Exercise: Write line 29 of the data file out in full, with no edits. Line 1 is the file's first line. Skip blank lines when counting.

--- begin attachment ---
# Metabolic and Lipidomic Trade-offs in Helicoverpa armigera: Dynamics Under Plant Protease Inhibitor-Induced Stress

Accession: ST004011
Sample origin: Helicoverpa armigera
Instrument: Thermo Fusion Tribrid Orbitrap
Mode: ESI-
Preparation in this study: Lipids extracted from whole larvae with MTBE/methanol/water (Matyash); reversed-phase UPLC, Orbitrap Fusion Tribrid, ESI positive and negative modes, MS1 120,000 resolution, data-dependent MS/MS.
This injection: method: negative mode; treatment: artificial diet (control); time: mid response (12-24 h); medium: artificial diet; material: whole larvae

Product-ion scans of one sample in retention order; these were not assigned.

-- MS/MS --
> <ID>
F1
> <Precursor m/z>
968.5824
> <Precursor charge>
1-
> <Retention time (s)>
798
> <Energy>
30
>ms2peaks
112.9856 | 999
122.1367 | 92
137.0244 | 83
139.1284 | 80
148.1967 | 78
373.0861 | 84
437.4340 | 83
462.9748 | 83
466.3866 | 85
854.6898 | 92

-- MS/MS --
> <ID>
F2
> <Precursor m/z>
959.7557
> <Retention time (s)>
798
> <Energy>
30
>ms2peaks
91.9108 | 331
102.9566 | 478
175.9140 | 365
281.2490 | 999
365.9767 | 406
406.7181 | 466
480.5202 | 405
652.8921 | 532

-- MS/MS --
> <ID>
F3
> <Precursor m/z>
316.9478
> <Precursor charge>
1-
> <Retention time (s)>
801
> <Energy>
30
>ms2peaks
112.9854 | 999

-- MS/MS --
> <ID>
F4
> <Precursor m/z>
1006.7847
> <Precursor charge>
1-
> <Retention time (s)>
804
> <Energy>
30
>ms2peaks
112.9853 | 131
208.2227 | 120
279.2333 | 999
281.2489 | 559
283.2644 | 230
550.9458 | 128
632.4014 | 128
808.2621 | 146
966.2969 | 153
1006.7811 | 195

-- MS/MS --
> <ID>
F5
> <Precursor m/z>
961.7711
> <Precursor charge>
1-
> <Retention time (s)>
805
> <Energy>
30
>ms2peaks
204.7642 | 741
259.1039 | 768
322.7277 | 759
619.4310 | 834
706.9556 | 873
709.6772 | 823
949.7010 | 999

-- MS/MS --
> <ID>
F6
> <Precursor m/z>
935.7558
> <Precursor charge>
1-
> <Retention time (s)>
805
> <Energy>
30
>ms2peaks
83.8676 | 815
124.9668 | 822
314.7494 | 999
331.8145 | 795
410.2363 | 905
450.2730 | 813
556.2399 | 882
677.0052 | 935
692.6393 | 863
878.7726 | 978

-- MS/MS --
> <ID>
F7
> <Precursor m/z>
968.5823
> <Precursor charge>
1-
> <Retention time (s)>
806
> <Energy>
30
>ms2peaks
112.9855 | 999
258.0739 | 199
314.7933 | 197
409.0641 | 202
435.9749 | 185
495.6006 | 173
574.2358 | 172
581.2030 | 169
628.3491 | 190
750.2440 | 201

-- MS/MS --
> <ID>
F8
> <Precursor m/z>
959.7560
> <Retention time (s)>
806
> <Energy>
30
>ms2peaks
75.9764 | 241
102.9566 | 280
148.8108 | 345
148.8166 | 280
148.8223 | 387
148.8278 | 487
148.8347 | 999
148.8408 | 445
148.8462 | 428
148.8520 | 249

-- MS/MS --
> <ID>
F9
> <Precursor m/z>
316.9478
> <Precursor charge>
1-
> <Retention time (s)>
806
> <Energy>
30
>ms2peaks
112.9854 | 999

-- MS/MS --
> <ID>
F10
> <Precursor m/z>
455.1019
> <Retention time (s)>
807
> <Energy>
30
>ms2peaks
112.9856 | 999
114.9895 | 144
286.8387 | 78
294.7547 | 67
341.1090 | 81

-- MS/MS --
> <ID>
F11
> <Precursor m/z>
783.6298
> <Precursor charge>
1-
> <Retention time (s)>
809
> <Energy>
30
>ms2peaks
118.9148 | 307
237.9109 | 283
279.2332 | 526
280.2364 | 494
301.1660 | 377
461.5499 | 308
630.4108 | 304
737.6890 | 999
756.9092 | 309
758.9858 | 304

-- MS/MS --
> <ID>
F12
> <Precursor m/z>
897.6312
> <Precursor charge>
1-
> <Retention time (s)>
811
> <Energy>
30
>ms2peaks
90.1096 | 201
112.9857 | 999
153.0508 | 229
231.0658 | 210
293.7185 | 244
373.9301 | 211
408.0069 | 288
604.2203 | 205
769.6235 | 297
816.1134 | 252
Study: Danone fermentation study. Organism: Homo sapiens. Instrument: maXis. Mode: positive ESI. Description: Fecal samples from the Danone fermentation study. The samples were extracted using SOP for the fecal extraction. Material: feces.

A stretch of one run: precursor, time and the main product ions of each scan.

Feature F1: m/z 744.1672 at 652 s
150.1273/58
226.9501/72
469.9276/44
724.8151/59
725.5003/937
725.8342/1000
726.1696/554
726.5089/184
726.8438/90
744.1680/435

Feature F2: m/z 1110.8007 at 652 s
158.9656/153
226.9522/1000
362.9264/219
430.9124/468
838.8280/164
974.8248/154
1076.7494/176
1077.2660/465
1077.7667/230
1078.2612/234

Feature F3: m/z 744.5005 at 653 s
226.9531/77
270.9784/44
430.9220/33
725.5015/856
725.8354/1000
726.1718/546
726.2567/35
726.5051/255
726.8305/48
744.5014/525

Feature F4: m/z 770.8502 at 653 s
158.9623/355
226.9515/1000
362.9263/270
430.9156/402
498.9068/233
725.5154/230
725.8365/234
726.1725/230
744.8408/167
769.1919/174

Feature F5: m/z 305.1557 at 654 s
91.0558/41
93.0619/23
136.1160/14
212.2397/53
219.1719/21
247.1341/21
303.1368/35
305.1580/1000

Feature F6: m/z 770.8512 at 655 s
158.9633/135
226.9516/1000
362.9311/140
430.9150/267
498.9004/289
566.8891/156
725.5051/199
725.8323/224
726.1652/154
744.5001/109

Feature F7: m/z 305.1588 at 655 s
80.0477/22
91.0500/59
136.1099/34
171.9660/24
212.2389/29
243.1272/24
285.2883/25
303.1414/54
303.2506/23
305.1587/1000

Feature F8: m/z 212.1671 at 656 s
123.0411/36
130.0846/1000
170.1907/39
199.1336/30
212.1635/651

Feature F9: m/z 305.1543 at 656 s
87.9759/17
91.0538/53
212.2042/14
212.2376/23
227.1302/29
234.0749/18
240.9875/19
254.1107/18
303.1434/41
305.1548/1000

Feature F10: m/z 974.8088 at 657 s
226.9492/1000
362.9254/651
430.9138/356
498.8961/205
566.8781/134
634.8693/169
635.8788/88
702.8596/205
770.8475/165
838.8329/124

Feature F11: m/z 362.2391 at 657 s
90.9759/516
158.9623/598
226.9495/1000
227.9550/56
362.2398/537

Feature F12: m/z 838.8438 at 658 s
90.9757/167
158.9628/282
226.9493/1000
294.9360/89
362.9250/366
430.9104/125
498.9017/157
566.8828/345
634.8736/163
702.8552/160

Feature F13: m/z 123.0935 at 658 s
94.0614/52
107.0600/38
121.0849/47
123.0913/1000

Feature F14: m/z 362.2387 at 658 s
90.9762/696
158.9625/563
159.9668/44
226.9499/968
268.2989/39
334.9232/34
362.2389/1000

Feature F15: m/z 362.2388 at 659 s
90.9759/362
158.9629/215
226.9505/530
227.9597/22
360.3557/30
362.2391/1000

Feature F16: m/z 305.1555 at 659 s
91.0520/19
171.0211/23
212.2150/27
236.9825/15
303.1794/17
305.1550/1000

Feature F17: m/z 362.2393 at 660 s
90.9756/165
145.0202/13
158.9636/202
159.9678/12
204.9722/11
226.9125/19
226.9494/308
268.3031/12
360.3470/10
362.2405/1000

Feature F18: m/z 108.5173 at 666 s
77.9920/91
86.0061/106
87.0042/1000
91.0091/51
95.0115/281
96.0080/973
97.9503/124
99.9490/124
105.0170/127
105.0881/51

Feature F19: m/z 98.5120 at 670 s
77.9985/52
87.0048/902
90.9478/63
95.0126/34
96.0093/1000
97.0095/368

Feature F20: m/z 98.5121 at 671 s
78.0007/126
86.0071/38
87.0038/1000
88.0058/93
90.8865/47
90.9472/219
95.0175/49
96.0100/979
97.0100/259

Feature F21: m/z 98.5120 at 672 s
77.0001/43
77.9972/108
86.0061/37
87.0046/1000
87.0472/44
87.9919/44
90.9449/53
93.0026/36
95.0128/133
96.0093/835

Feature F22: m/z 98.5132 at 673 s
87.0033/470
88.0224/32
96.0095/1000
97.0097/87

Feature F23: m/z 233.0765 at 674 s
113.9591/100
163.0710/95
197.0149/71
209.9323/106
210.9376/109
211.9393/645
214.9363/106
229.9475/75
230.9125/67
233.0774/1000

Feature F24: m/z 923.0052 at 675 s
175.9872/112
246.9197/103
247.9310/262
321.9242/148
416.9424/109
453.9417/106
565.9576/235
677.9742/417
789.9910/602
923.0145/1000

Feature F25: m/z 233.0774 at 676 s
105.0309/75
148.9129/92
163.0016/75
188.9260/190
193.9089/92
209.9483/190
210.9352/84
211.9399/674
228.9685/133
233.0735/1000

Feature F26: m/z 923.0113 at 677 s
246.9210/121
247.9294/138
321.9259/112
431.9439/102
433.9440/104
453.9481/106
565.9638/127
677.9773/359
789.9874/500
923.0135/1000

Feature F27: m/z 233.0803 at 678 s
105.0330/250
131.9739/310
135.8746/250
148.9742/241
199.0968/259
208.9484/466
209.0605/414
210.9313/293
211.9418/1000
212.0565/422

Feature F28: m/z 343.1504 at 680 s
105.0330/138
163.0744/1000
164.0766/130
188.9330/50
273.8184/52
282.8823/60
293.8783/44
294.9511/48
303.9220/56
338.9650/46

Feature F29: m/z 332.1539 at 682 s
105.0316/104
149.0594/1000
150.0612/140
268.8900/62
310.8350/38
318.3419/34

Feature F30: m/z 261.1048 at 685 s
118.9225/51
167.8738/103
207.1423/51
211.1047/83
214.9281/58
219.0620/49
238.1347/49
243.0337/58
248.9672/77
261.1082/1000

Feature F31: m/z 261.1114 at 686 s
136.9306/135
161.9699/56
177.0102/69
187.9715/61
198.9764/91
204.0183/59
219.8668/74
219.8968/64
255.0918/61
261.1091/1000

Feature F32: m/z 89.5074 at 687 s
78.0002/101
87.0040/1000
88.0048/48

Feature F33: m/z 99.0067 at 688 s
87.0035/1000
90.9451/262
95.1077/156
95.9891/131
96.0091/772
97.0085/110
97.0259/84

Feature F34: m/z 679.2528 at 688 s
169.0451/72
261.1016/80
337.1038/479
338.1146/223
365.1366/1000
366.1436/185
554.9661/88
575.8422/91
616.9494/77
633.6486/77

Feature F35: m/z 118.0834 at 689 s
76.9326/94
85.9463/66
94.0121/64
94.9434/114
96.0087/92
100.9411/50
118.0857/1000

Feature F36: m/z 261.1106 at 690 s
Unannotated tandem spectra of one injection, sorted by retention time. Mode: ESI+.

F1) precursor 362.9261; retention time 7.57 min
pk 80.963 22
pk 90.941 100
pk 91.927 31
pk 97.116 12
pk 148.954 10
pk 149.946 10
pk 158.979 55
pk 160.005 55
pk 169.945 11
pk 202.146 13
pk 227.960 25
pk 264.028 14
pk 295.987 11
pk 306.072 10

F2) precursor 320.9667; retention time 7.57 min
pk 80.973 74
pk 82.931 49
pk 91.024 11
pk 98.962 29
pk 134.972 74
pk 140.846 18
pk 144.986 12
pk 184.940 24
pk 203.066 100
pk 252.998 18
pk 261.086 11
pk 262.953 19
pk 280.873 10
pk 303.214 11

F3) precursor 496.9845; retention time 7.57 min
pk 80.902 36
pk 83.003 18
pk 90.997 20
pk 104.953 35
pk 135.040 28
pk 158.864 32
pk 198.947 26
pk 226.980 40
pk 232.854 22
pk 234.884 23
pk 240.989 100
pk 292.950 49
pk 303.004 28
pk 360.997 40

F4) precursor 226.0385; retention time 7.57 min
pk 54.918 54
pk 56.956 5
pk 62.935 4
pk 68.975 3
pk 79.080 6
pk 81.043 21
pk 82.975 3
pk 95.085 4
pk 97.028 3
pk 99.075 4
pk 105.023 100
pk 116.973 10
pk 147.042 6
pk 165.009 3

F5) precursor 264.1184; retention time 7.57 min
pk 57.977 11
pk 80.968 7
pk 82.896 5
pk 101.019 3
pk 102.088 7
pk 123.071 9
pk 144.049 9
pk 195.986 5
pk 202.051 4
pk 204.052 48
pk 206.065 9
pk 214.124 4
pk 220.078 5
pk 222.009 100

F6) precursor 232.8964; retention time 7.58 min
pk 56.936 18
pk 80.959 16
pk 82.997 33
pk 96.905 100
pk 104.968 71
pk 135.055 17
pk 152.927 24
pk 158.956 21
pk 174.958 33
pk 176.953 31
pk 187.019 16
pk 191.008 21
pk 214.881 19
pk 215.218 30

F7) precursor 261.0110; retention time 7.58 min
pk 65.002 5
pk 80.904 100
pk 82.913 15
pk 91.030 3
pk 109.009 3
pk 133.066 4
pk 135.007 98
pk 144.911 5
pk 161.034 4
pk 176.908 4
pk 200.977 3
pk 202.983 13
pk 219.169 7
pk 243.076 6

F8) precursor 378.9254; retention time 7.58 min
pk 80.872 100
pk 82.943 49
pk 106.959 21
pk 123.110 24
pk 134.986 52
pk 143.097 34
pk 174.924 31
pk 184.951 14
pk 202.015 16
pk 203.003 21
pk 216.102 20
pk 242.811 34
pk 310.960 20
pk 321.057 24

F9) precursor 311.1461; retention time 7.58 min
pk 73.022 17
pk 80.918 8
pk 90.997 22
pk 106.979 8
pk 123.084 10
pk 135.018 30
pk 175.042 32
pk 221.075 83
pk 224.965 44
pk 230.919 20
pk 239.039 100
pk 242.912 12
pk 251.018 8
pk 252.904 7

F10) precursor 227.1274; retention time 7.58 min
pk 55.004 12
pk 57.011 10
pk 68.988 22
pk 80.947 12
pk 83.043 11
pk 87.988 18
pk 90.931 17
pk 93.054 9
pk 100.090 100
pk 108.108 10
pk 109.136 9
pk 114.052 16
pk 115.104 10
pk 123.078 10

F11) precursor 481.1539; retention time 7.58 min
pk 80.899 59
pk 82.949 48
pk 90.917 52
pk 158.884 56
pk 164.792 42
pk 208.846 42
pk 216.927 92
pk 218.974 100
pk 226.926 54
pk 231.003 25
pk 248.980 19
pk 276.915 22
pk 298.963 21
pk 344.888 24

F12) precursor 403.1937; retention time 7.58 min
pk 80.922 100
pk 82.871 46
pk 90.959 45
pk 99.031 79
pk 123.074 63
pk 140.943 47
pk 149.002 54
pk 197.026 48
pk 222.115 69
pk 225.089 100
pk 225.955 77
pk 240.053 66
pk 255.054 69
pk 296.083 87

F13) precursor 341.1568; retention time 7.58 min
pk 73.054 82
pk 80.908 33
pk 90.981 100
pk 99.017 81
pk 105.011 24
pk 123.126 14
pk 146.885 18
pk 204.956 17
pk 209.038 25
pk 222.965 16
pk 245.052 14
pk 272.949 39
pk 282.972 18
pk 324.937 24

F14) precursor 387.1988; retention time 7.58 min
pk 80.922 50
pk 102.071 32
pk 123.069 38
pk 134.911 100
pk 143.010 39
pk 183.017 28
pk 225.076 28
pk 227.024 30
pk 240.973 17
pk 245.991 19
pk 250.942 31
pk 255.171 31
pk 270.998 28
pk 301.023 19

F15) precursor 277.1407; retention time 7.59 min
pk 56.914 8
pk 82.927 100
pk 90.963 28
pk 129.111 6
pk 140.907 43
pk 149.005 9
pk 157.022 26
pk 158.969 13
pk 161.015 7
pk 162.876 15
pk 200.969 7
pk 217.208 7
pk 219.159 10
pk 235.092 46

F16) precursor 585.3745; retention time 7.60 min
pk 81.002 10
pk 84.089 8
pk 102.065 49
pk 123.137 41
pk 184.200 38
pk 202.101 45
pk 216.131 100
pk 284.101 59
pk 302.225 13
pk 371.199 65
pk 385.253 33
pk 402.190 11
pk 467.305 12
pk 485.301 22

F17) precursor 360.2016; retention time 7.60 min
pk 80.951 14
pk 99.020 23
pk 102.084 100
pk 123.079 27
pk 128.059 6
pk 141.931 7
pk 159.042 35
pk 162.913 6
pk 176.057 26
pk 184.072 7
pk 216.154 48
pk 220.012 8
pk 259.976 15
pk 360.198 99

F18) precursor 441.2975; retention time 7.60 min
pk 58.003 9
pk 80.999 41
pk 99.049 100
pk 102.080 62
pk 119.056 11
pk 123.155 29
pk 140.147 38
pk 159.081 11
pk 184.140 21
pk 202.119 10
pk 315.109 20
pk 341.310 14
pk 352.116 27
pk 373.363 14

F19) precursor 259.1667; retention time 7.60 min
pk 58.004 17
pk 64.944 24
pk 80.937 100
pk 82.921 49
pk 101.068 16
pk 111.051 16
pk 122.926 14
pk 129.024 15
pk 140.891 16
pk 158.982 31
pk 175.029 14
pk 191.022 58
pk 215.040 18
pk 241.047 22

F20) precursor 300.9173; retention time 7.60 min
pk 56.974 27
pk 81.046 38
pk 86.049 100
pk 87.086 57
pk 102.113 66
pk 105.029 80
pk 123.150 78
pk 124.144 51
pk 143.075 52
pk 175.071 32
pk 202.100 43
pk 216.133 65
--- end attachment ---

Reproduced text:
466.3866 | 85